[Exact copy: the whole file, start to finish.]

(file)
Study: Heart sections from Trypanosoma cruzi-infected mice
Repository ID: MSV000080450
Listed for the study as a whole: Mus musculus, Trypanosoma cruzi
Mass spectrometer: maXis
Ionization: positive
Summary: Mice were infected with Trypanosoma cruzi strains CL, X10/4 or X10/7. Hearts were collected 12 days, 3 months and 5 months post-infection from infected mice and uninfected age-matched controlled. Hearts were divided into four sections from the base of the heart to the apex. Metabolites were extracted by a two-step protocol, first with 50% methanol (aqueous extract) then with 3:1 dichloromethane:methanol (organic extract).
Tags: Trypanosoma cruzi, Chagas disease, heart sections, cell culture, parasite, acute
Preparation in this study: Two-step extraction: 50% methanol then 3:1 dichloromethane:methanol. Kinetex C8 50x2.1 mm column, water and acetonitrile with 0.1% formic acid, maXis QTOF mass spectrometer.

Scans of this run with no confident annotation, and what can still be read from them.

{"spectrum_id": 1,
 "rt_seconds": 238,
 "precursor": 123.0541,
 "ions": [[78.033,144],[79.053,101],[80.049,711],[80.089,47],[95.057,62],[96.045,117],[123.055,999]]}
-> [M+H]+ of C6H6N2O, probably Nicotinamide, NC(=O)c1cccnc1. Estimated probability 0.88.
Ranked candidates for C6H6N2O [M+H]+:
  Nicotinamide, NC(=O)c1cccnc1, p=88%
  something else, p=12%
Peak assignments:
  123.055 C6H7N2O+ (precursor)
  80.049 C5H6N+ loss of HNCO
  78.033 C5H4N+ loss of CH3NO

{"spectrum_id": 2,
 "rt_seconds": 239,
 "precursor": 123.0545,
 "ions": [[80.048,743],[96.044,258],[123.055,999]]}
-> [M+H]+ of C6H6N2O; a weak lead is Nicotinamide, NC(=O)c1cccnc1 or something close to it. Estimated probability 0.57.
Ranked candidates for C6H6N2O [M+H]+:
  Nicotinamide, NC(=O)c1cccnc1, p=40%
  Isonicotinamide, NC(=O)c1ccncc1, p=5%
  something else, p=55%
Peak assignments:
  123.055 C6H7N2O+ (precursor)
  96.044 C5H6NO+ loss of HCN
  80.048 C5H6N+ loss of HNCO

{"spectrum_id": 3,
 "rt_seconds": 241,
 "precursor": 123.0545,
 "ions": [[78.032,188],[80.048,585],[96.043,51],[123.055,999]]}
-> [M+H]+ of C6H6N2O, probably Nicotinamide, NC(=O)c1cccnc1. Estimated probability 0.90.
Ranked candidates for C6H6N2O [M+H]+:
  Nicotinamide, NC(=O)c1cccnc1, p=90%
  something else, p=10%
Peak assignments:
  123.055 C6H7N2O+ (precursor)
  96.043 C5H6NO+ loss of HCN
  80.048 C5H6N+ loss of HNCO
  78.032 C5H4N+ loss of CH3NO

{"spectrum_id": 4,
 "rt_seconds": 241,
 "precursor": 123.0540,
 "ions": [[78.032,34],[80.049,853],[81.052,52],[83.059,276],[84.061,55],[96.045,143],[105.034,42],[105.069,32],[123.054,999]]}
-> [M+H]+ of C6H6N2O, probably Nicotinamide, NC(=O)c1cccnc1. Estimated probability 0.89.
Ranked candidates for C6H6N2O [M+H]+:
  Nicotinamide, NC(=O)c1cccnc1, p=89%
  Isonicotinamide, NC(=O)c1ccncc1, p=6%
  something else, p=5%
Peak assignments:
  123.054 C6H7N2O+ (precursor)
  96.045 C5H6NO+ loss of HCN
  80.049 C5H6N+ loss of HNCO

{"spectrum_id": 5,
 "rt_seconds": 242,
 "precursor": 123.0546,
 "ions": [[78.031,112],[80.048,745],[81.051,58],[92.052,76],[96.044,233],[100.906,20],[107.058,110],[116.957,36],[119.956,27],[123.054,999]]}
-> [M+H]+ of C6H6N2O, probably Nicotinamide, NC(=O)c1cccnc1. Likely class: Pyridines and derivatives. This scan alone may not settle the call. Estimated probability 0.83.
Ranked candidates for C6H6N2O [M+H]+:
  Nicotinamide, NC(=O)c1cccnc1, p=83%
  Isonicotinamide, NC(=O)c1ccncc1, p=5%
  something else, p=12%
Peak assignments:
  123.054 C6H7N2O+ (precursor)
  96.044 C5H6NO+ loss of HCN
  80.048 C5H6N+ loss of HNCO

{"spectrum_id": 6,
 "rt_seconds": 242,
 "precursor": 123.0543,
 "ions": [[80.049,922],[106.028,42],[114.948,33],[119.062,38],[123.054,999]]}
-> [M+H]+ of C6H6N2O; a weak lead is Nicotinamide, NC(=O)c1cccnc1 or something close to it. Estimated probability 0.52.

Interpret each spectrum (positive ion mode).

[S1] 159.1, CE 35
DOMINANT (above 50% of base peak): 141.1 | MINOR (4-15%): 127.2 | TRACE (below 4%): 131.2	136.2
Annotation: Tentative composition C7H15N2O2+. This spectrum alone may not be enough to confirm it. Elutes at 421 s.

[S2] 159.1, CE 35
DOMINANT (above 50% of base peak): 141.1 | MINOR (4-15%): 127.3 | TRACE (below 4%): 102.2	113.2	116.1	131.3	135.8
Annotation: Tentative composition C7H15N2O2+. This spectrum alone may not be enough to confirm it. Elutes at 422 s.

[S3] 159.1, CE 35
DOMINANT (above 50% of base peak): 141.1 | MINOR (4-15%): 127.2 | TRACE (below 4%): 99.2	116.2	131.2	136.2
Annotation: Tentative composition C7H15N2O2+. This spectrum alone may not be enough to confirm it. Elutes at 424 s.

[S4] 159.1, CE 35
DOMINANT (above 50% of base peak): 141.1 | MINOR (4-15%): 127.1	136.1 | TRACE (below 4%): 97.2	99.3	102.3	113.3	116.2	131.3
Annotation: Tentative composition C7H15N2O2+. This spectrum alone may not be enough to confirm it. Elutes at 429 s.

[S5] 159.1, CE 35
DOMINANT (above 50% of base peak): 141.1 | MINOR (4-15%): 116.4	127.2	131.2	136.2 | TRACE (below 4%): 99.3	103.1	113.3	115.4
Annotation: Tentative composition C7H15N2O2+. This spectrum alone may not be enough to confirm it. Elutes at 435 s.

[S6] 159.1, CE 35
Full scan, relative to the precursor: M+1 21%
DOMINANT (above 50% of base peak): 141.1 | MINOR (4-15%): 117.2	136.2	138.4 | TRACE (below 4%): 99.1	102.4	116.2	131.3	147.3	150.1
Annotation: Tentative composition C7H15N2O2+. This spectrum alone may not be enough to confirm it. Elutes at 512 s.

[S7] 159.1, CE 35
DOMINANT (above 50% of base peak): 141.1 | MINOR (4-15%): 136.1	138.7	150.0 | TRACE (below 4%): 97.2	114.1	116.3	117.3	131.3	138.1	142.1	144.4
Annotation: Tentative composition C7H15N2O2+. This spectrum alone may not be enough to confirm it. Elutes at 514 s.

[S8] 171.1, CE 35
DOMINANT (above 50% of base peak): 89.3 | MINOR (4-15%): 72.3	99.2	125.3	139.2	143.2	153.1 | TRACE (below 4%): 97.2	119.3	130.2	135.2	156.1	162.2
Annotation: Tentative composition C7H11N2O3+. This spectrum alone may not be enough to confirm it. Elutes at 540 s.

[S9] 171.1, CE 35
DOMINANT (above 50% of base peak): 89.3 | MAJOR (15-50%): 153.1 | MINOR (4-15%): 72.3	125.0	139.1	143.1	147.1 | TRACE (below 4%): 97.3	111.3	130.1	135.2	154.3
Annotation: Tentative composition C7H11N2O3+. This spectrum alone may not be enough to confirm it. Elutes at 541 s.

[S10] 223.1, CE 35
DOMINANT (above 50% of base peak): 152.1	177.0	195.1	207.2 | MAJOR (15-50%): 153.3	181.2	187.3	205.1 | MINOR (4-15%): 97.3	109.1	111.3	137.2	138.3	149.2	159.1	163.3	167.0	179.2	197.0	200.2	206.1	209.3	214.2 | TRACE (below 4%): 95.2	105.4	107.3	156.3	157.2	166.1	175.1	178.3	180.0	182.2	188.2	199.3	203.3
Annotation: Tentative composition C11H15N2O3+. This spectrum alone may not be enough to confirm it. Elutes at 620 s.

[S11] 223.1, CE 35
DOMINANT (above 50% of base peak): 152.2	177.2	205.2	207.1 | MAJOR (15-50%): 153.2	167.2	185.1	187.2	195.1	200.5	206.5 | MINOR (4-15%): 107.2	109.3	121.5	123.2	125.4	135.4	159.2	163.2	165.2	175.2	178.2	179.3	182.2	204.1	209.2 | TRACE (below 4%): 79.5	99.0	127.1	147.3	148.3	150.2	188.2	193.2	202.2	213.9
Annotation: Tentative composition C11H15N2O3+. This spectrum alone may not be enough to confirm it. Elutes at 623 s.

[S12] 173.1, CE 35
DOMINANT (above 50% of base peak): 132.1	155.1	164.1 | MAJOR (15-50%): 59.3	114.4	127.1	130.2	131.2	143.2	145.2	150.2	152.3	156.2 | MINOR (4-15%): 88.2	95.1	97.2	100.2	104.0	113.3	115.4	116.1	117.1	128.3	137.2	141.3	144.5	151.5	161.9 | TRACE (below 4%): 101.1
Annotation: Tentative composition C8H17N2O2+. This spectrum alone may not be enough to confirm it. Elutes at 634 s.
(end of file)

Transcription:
Study: Heart sections from Trypanosoma cruzi-infected mice
Repository ID: MSV000080450
Listed for the study as a whole: Mus musculus, Trypanosoma cruzi
Mass spectrometer: maXis
Ionization: positive
Summary: Mice were infected with Trypanosoma cruzi strains CL, X10/4 or X10/7. Hearts were collected 12 days, 3 months and 5 months post-infection from infected mice and uninfected age-matched controlled. Hearts were divided into four sections from the base of the heart to the apex. Metabolites were extracted by a two-step protocol, first with 50% methanol (aqueous extract) then with 3:1 dichloromethane:methanol (organic extract).
Tags: Trypanosoma cruzi, Chagas disease, heart sections, cell culture, parasite, acute
Preparation in this study: Two-step extraction: 50% methanol then 3:1 dichloromethane:methanol. Kinetex C8 50x2.1 mm column, water and acetonitrile with 0.1% formic acid, maXis QTOF mass spectrometer.

Scans of this run with no confident annotation, and what can still be read from them.

{"spectrum_id": 1,
 "rt_seconds": 238,
 "precursor": 123.0541,
 "ions": [[78.033,144],[79.053,101],[80.049,711],[80.089,47],[95.057,62],[96.045,117],[123.055,999]]}
-> [M+H]+ of C6H6N2O, probably Nicotinamide, NC(=O)c1cccnc1. Estimated probability 0.88.
Ranked candidates for C6H6N2O [M+H]+:
  Nicotinamide, NC(=O)c1cccnc1, p=88%
  something else, p=12%
Peak assignments:
  123.055 C6H7N2O+ (precursor)
  80.049 C5H6N+ loss of HNCO
  78.033 C5H4N+ loss of CH3NO

{"spectrum_id": 2,
 "rt_seconds": 239,
 "precursor": 123.0545,
 "ions": [[80.048,743],[96.044,258],[123.055,999]]}
-> [M+H]+ of C6H6N2O; a weak lead is Nicotinamide, NC(=O)c1cccnc1 or something close to it. Estimated probability 0.57.
Ranked candidates for C6H6N2O [M+H]+:
  Nicotinamide, NC(=O)c1cccnc1, p=40%
  Isonicotinamide, NC(=O)c1ccncc1, p=5%
  something else, p=55%
Peak assignments:
  123.055 C6H7N2O+ (precursor)
  96.044 C5H6NO+ loss of HCN
  80.048 C5H6N+ loss of HNCO

{"spectrum_id": 3,
 "rt_seconds": 241,
 "precursor": 123.0545,
 "ions": [[78.032,188],[80.048,585],[96.043,51],[123.055,999]]}
-> [M+H]+ of C6H6N2O, probably Nicotinamide, NC(=O)c1cccnc1. Estimated probability 0.90.
Ranked candidates for C6H6N2O [M+H]+:
  Nicotinamide, NC(=O)c1cccnc1, p=90%
  something else, p=10%
Peak assignments:
  123.055 C6H7N2O+ (precursor)
  96.043 C5H6NO+ loss of HCN
  80.048 C5H6N+ loss of HNCO
  78.032 C5H4N+ loss of CH3NO

{"spectrum_id": 4,
 "rt_seconds": 241,
 "precursor": 123.0540,
 "ions": [[78.032,34],[80.049,853],[81.052,52],[83.059,276],[84.061,55],[96.045,143],[105.034,42],[105.069,32],[123.054,999]]}
-> [M+H]+ of C6H6N2O, probably Nicotinamide, NC(=O)c1cccnc1. Estimated probability 0.89.
Ranked candidates for C6H6N2O [M+H]+:
  Nicotinamide, NC(=O)c1cccnc1, p=89%
  Isonicotinamide, NC(=O)c1ccncc1, p=6%
  something else, p=5%
Peak assignments:
  123.054 C6H7N2O+ (precursor)
  96.045 C5H6NO+ loss of HCN
  80.049 C5H6N+ loss of HNCO

{"spectrum_id": 5,
 "rt_seconds": 242,
 "precursor": 123.0546,
 "ions": [[78.031,112],[80.048,745],[81.051,58],[92.052,76],[96.044,233],[100.906,20],[107.058,110],[116.957,36],[119.956,27],[123.054,999]]}
-> [M+H]+ of C6H6N2O, probably Nicotinamide, NC(=O)c1cccnc1. Likely class: Pyridines and derivatives. This scan alone may not settle the call. Estimated probability 0.83.
Ranked candidates for C6H6N2O [M+H]+:
  Nicotinamide, NC(=O)c1cccnc1, p=83%
  Isonicotinamide, NC(=O)c1ccncc1, p=5%
  something else, p=12%
Peak assignments:
  123.054 C6H7N2O+ (precursor)
  96.044 C5H6NO+ loss of HCN
  80.048 C5H6N+ loss of HNCO

{"spectrum_id": 6,
 "rt_seconds": 242,
 "precursor": 123.0543,
 "ions": [[80.049,922],[106.028,42],[114.948,33],[119.062,38],[123.054,999]]}
-> [M+H]+ of C6H6N2O; a weak lead is Nicotinamide, NC(=O)c1cccnc1 or something close to it. Estimated probability 0.52.

Interpret each spectrum (positive ion mode).

[S1] 159.1, CE 35
DOMINANT (above 50% of base peak): 141.1 | MINOR (4-15%): 127.2 | TRACE (below 4%): 131.2	136.2
Annotation: Tentative composition C7H15N2O2+. This spectrum alone may not be enough to confirm it. Elutes at 421 s.

[S2] 159.1, CE 35
DOMINANT (above 50% of base peak): 141.1 | MINOR (4-15%): 127.3 | TRACE (below 4%): 102.2	113.2	116.1	131.3	135.8
Annotation: Tentative composition C7H15N2O2+. This spectrum alone may not be enough to confirm it. Elutes at 422 s.

[S3] 159.1, CE 35
DOMINANT (above 50% of base peak): 141.1 | MINOR (4-15%): 127.2 | TRACE (below 4%): 99.2	116.2	131.2	136.2
Annotation: Tentative composition C7H15N2O2+. This spectrum alone may not be enough to confirm it. Elutes at 424 s.

[S4] 159.1, CE 35
DOMINANT (above 50% of base peak): 141.1 | MINOR (4-15%): 127.1	136.1 | TRACE (below 4%): 97.2	99.3	102.3	113.3	116.2	131.3
Annotation: Tentative composition C7H15N2O2+. This spectrum alone may not be enough to confirm it. Elutes at 429 s.

[S5] 159.1, CE 35
DOMINANT (above 50% of base peak): 141.1 | MINOR (4-15%): 116.4	127.2	131.2	136.2 | TRACE (below 4%): 99.3	103.1	113.3	115.4
Annotation: Tentative composition C7H15N2O2+. This spectrum alone may not be enough to confirm it. Elutes at 435 s.

[S6] 159.1, CE 35
Full scan, relative to the precursor: M+1 21%
DOMINANT (above 50% of base peak): 141.1 | MINOR (4-15%): 117.2	136.2	138.4 | TRACE (below 4%): 99.1	102.4	116.2	131.3	147.3	150.1
Annotation: Tentative composition C7H15N2O2+. This spectrum alone may not be enough to confirm it. Elutes at 512 s.

[S7] 159.1, CE 35
DOMINANT (above 50% of base peak): 141.1 | MINOR (4-15%): 136.1	138.7	150.0 | TRACE (below 4%): 97.2	114.1	116.3	117.3	131.3	138.1	142.1	144.4
Annotation: Tentative composition C7H15N2O2+. This spectrum alone may not be enough to confirm it. Elutes at 514 s.

[S8] 171.1, CE 35
DOMINANT (above 50% of base peak): 89.3 | MINOR (4-15%): 72.3	99.2	125.3	139.2	143.2	153.1 | TRACE (below 4%): 97.2	119.3	130.2	135.2	156.1	162.2
Annotation: Tentative composition C7H11N2O3+. This spectrum alone may not be enough to confirm it. Elutes at 540 s.

[S9] 171.1, CE 35
DOMINANT (above 50% of base peak): 89.3 | MAJOR (15-50%): 153.1 | MINOR (4-15%): 72.3	125.0	139.1	143.1	147.1 | TRACE (below 4%): 97.3	111.3	130.1	135.2	154.3
Annotation: Tentative composition C7H11N2O3+. This spectrum alone may not be enough to confirm it. Elutes at 541 s.

[S10] 223.1, CE 35
DOMINANT (above 50% of base peak): 152.1	177.0	195.1	207.2 | MAJOR (15-50%): 153.3	181.2	187.3	205.1 | MINOR (4-15%): 97.3	109.1	111.3	137.2	138.3	149.2	159.1	163.3	167.0	179.2	197.0	200.2	206.1	209.3	214.2 | TRACE (below 4%): 95.2	105.4	107.3	156.3	157.2	166.1	175.1	178.3	180.0	182.2	188.2	199.3	203.3
Annotation: Tentative composition C11H15N2O3+. This spectrum alone may not be enough to confirm it. Elutes at 620 s.

[S11] 223.1, CE 35
DOMINANT (above 50% of base peak): 152.2	177.2	205.2	207.1 | MAJOR (15-50%): 153.2	167.2	185.1	187.2	195.1	200.5	206.5 | MINOR (4-15%): 107.2	109.3	121.5	123.2	125.4	135.4	159.2	163.2	165.2	175.2	178.2	179.3	182.2	204.1	209.2 | TRACE (below 4%): 79.5	99.0	127.1	147.3	148.3	150.2	188.2	193.2	202.2	213.9
Annotation: Tentative composition C11H15N2O3+. This spectrum alone may not be enough to confirm it. Elutes at 623 s.

[S12] 173.1, CE 35
DOMINANT (above 50% of base peak): 132.1	155.1	164.1 | MAJOR (15-50%): 59.3	114.4	127.1	130.2	131.2	143.2	145.2	150.2	152.3	156.2 | MINOR (4-15%): 88.2	95.1	97.2	100.2	104.0	113.3	115.4	116.1	117.1	128.3	137.2	141.3	144.5	151.5	161.9 | TRACE (below 4%): 101.1
Annotation: Tentative composition C8H17N2O2+. This spectrum alone may not be enough to confirm it. Elutes at 634 s.